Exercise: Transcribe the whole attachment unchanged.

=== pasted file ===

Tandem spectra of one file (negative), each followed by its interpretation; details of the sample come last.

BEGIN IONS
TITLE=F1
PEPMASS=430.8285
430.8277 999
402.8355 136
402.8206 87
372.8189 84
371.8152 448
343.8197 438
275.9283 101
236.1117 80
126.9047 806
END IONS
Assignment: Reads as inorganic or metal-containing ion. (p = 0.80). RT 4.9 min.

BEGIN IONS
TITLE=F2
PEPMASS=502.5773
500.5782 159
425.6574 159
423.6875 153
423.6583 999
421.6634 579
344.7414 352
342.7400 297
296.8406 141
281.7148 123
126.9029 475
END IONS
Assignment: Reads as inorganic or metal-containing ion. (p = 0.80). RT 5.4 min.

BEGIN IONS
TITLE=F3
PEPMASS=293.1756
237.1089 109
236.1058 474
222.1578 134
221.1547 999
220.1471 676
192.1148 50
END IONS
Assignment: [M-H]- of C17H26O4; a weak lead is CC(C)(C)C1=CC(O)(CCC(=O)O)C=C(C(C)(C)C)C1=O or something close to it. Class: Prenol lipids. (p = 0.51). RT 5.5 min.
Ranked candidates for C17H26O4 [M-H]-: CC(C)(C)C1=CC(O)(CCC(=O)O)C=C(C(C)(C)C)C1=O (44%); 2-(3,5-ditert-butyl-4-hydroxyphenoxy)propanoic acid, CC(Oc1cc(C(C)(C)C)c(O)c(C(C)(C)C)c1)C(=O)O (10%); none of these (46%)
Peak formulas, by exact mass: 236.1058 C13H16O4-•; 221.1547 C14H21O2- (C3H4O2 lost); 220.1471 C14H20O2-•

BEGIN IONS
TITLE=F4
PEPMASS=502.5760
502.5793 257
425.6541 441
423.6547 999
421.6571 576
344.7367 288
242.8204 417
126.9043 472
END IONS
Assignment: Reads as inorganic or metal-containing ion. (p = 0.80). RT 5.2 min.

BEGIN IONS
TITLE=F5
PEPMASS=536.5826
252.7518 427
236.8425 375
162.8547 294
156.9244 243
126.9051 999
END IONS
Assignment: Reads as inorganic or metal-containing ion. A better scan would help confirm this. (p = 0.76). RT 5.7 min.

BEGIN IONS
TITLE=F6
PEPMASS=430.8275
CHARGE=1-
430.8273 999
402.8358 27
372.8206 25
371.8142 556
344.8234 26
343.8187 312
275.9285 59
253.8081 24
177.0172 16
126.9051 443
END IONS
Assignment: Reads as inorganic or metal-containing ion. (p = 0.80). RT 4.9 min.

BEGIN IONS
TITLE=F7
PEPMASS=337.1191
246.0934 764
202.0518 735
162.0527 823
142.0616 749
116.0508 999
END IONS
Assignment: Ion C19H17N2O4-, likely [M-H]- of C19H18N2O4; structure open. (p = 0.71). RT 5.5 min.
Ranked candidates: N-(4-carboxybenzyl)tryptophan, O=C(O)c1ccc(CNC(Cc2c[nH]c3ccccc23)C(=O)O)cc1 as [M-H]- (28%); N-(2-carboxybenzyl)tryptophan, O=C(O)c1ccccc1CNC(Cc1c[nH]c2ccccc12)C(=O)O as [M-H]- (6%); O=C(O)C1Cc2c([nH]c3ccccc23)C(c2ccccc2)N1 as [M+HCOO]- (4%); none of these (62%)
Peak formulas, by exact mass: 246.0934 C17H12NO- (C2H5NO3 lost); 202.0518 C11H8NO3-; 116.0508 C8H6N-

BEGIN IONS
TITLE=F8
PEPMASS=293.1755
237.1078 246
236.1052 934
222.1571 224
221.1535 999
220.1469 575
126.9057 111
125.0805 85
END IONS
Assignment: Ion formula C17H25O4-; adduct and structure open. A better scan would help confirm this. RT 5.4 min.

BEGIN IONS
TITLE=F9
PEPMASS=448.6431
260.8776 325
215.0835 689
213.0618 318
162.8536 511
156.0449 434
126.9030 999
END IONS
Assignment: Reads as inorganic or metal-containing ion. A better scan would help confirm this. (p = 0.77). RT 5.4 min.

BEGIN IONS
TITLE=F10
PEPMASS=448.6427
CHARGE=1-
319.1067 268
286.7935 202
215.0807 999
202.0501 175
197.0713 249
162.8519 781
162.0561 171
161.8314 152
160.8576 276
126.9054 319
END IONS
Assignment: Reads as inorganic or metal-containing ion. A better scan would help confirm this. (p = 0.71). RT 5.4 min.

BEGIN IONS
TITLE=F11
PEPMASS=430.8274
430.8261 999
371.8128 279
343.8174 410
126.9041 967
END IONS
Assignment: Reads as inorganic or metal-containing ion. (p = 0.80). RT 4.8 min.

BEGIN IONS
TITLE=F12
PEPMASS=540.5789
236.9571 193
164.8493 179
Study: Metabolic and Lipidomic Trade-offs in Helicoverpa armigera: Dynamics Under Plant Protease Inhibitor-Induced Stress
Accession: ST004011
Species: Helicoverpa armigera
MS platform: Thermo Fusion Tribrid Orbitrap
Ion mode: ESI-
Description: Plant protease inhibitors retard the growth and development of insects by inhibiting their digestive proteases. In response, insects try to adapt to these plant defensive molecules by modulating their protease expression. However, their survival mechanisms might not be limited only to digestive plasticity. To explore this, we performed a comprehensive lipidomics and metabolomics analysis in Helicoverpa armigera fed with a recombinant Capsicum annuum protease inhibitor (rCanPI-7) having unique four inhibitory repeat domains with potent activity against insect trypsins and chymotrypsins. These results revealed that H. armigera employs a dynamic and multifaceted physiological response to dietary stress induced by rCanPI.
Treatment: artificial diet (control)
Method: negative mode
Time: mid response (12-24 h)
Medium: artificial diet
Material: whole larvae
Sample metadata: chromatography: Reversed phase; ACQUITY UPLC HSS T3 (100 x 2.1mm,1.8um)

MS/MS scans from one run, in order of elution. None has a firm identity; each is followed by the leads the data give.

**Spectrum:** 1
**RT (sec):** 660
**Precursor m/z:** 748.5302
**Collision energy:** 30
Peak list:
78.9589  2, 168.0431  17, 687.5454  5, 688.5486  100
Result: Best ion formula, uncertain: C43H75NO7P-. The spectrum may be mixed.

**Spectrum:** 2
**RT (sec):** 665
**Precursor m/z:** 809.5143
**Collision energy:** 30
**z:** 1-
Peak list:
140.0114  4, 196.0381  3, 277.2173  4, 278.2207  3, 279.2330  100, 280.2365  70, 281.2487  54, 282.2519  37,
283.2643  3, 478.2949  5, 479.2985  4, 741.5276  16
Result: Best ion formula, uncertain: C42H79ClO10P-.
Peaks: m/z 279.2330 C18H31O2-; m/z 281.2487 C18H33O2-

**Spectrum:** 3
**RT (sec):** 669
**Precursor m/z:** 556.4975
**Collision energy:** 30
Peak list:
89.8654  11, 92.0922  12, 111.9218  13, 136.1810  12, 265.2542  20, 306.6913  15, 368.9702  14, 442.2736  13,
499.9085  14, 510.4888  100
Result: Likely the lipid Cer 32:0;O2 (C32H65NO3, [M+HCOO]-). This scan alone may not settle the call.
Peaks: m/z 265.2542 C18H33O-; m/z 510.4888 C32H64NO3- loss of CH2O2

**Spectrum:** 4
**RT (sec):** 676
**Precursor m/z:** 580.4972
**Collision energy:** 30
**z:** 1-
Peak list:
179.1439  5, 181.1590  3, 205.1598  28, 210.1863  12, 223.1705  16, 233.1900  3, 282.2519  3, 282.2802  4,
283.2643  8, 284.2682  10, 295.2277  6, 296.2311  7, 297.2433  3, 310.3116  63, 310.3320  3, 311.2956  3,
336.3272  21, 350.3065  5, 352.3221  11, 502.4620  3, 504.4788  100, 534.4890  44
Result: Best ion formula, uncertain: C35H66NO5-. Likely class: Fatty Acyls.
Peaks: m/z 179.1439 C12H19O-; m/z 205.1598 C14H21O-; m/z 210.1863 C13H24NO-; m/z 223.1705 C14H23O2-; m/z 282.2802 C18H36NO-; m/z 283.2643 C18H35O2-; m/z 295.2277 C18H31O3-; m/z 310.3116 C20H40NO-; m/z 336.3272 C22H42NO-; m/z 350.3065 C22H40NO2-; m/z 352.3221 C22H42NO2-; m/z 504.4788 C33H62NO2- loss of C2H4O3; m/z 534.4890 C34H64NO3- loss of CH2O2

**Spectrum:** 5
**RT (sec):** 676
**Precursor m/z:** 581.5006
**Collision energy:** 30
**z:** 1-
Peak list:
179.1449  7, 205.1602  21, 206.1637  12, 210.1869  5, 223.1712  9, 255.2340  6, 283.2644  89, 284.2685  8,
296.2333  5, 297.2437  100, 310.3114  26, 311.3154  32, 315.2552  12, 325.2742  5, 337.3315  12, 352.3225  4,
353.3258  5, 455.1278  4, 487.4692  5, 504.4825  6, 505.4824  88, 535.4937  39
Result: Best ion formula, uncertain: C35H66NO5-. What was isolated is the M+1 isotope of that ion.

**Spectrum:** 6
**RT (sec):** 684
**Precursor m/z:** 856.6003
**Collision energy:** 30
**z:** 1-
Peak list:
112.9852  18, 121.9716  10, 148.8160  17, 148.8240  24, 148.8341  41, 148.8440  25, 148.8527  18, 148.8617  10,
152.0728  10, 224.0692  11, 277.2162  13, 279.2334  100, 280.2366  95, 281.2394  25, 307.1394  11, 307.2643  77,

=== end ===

Tandem spectra of one file (negative), each followed by its interpretation; details of the sample come last.

BEGIN IONS
TITLE=F1
PEPMASS=430.8285
430.8277 999
402.8355 136
402.8206 87
372.8189 84
371.8152 448
343.8197 438
275.9283 101
236.1117 80
126.9047 806
END IONS
Assignment: Reads as inorganic or metal-containing ion. (p = 0.80). RT 4.9 min.

BEGIN IONS
TITLE=F2
PEPMASS=502.5773
500.5782 159
425.6574 159
423.6875 153
423.6583 999
421.6634 579
344.7414 352
342.7400 297
296.8406 141
281.7148 123
126.9029 475
END IONS
Assignment: Reads as inorganic or metal-containing ion. (p = 0.80). RT 5.4 min.

BEGIN IONS
TITLE=F3
PEPMASS=293.1756
237.1089 109
236.1058 474
222.1578 134
221.1547 999
220.1471 676
192.1148 50
END IONS
Assignment: [M-H]- of C17H26O4; a weak lead is CC(C)(C)C1=CC(O)(CCC(=O)O)C=C(C(C)(C)C)C1=O or something close to it. Class: Prenol lipids. (p = 0.51). RT 5.5 min.
Ranked candidates for C17H26O4 [M-H]-: CC(C)(C)C1=CC(O)(CCC(=O)O)C=C(C(C)(C)C)C1=O (44%); 2-(3,5-ditert-butyl-4-hydroxyphenoxy)propanoic acid, CC(Oc1cc(C(C)(C)C)c(O)c(C(C)(C)C)c1)C(=O)O (10%); none of these (46%)
Peak formulas, by exact mass: 236.1058 C13H16O4-•; 221.1547 C14H21O2- (C3H4O2 lost); 220.1471 C14H20O2-•

BEGIN IONS
TITLE=F4
PEPMASS=502.5760
502.5793 257
425.6541 441
423.6547 999
421.6571 576
344.7367 288
242.8204 417
126.9043 472
END IONS
Assignment: Reads as inorganic or metal-containing ion. (p = 0.80). RT 5.2 min.

BEGIN IONS
TITLE=F5
PEPMASS=536.5826
252.7518 427
236.8425 375
162.8547 294
156.9244 243
126.9051 999
END IONS
Assignment: Reads as inorganic or metal-containing ion. A better scan would help confirm this. (p = 0.76). RT 5.7 min.

BEGIN IONS
TITLE=F6
PEPMASS=430.8275
CHARGE=1-
430.8273 999
402.8358 27
372.8206 25
371.8142 556
344.8234 26
343.8187 312
275.9285 59
253.8081 24
177.0172 16
126.9051 443
END IONS
Assignment: Reads as inorganic or metal-containing ion. (p = 0.80). RT 4.9 min.

BEGIN IONS
TITLE=F7
PEPMASS=337.1191
246.0934 764
202.0518 735
162.0527 823
142.0616 749
116.0508 999
END IONS
Assignment: Ion C19H17N2O4-, likely [M-H]- of C19H18N2O4; structure open. (p = 0.71). RT 5.5 min.
Ranked candidates: N-(4-carboxybenzyl)tryptophan, O=C(O)c1ccc(CNC(Cc2c[nH]c3ccccc23)C(=O)O)cc1 as [M-H]- (28%); N-(2-carboxybenzyl)tryptophan, O=C(O)c1ccccc1CNC(Cc1c[nH]c2ccccc12)C(=O)O as [M-H]- (6%); O=C(O)C1Cc2c([nH]c3ccccc23)C(c2ccccc2)N1 as [M+HCOO]- (4%); none of these (62%)
Peak formulas, by exact mass: 246.0934 C17H12NO- (C2H5NO3 lost); 202.0518 C11H8NO3-; 116.0508 C8H6N-

BEGIN IONS
TITLE=F8
PEPMASS=293.1755
237.1078 246
236.1052 934
222.1571 224
221.1535 999
220.1469 575
126.9057 111
125.0805 85
END IONS
Assignment: Ion formula C17H25O4-; adduct and structure open. A better scan would help confirm this. RT 5.4 min.

BEGIN IONS
TITLE=F9
PEPMASS=448.6431
260.8776 325
215.0835 689
213.0618 318
162.8536 511
156.0449 434
126.9030 999
END IONS
Assignment: Reads as inorganic or metal-containing ion. A better scan would help confirm this. (p = 0.77). RT 5.4 min.

BEGIN IONS
TITLE=F10
PEPMASS=448.6427
CHARGE=1-
319.1067 268
286.7935 202
215.0807 999
202.0501 175
197.0713 249
162.8519 781
162.0561 171
161.8314 152
160.8576 276
126.9054 319
END IONS
Assignment: Reads as inorganic or metal-containing ion. A better scan would help confirm this. (p = 0.71). RT 5.4 min.

BEGIN IONS
TITLE=F11
PEPMASS=430.8274
430.8261 999
371.8128 279
343.8174 410
126.9041 967
END IONS
Assignment: Reads as inorganic or metal-containing ion. (p = 0.80). RT 4.8 min.

BEGIN IONS
TITLE=F12
PEPMASS=540.5789
236.9571 193
164.8493 179
Study: Metabolic and Lipidomic Trade-offs in Helicoverpa armigera: Dynamics Under Plant Protease Inhibitor-Induced Stress
Accession: ST004011
Species: Helicoverpa armigera
MS platform: Thermo Fusion Tribrid Orbitrap
Ion mode: ESI-
Description: Plant protease inhibitors retard the growth and development of insects by inhibiting their digestive proteases. In response, insects try to adapt to these plant defensive molecules by modulating their protease expression. However, their survival mechanisms might not be limited only to digestive plasticity. To explore this, we performed a comprehensive lipidomics and metabolomics analysis in Helicoverpa armigera fed with a recombinant Capsicum annuum protease inhibitor (rCanPI-7) having unique four inhibitory repeat domains with potent activity against insect trypsins and chymotrypsins. These results revealed that H. armigera employs a dynamic and multifaceted physiological response to dietary stress induced by rCanPI.
Treatment: artificial diet (control)
Method: negative mode
Time: mid response (12-24 h)
Medium: artificial diet
Material: whole larvae
Sample metadata: chromatography: Reversed phase; ACQUITY UPLC HSS T3 (100 x 2.1mm,1.8um)

MS/MS scans from one run, in order of elution. None has a firm identity; each is followed by the leads the data give.

**Spectrum:** 1
**RT (sec):** 660
**Precursor m/z:** 748.5302
**Collision energy:** 30
Peak list:
78.9589  2, 168.0431  17, 687.5454  5, 688.5486  100
Result: Best ion formula, uncertain: C43H75NO7P-. The spectrum may be mixed.

**Spectrum:** 2
**RT (sec):** 665
**Precursor m/z:** 809.5143
**Collision energy:** 30
**z:** 1-
Peak list:
140.0114  4, 196.0381  3, 277.2173  4, 278.2207  3, 279.2330  100, 280.2365  70, 281.2487  54, 282.2519  37,
283.2643  3, 478.2949  5, 479.2985  4, 741.5276  16
Result: Best ion formula, uncertain: C42H79ClO10P-.
Peaks: m/z 279.2330 C18H31O2-; m/z 281.2487 C18H33O2-

**Spectrum:** 3
**RT (sec):** 669
**Precursor m/z:** 556.4975
**Collision energy:** 30
Peak list:
89.8654  11, 92.0922  12, 111.9218  13, 136.1810  12, 265.2542  20, 306.6913  15, 368.9702  14, 442.2736  13,
499.9085  14, 510.4888  100
Result: Likely the lipid Cer 32:0;O2 (C32H65NO3, [M+HCOO]-). This scan alone may not settle the call.
Peaks: m/z 265.2542 C18H33O-; m/z 510.4888 C32H64NO3- loss of CH2O2

**Spectrum:** 4
**RT (sec):** 676
**Precursor m/z:** 580.4972
**Collision energy:** 30
**z:** 1-
Peak list:
179.1439  5, 181.1590  3, 205.1598  28, 210.1863  12, 223.1705  16, 233.1900  3, 282.2519  3, 282.2802  4,
283.2643  8, 284.2682  10, 295.2277  6, 296.2311  7, 297.2433  3, 310.3116  63, 310.3320  3, 311.2956  3,
336.3272  21, 350.3065  5, 352.3221  11, 502.4620  3, 504.4788  100, 534.4890  44
Result: Best ion formula, uncertain: C35H66NO5-. Likely class: Fatty Acyls.
Peaks: m/z 179.1439 C12H19O-; m/z 205.1598 C14H21O-; m/z 210.1863 C13H24NO-; m/z 223.1705 C14H23O2-; m/z 282.2802 C18H36NO-; m/z 283.2643 C18H35O2-; m/z 295.2277 C18H31O3-; m/z 310.3116 C20H40NO-; m/z 336.3272 C22H42NO-; m/z 350.3065 C22H40NO2-; m/z 352.3221 C22H42NO2-; m/z 504.4788 C33H62NO2- loss of C2H4O3; m/z 534.4890 C34H64NO3- loss of CH2O2

**Spectrum:** 5
**RT (sec):** 676
**Precursor m/z:** 581.5006
**Collision energy:** 30
**z:** 1-
Peak list:
179.1449  7, 205.1602  21, 206.1637  12, 210.1869  5, 223.1712  9, 255.2340  6, 283.2644  89, 284.2685  8,
296.2333  5, 297.2437  100, 310.3114  26, 311.3154  32, 315.2552  12, 325.2742  5, 337.3315  12, 352.3225  4,
353.3258  5, 455.1278  4, 487.4692  5, 504.4825  6, 505.4824  88, 535.4937  39
Result: Best ion formula, uncertain: C35H66NO5-. What was isolated is the M+1 isotope of that ion.

**Spectrum:** 6
**RT (sec):** 684
**Precursor m/z:** 856.6003
**Collision energy:** 30
**z:** 1-
Peak list:
112.9852  18, 121.9716  10, 148.8160  17, 148.8240  24, 148.8341  41, 148.8440  25, 148.8527  18, 148.8617  10,
152.0728  10, 224.0692  11, 277.2162  13, 279.2334  100, 280.2366  95, 281.2394  25, 307.1394  11, 307.2643  77,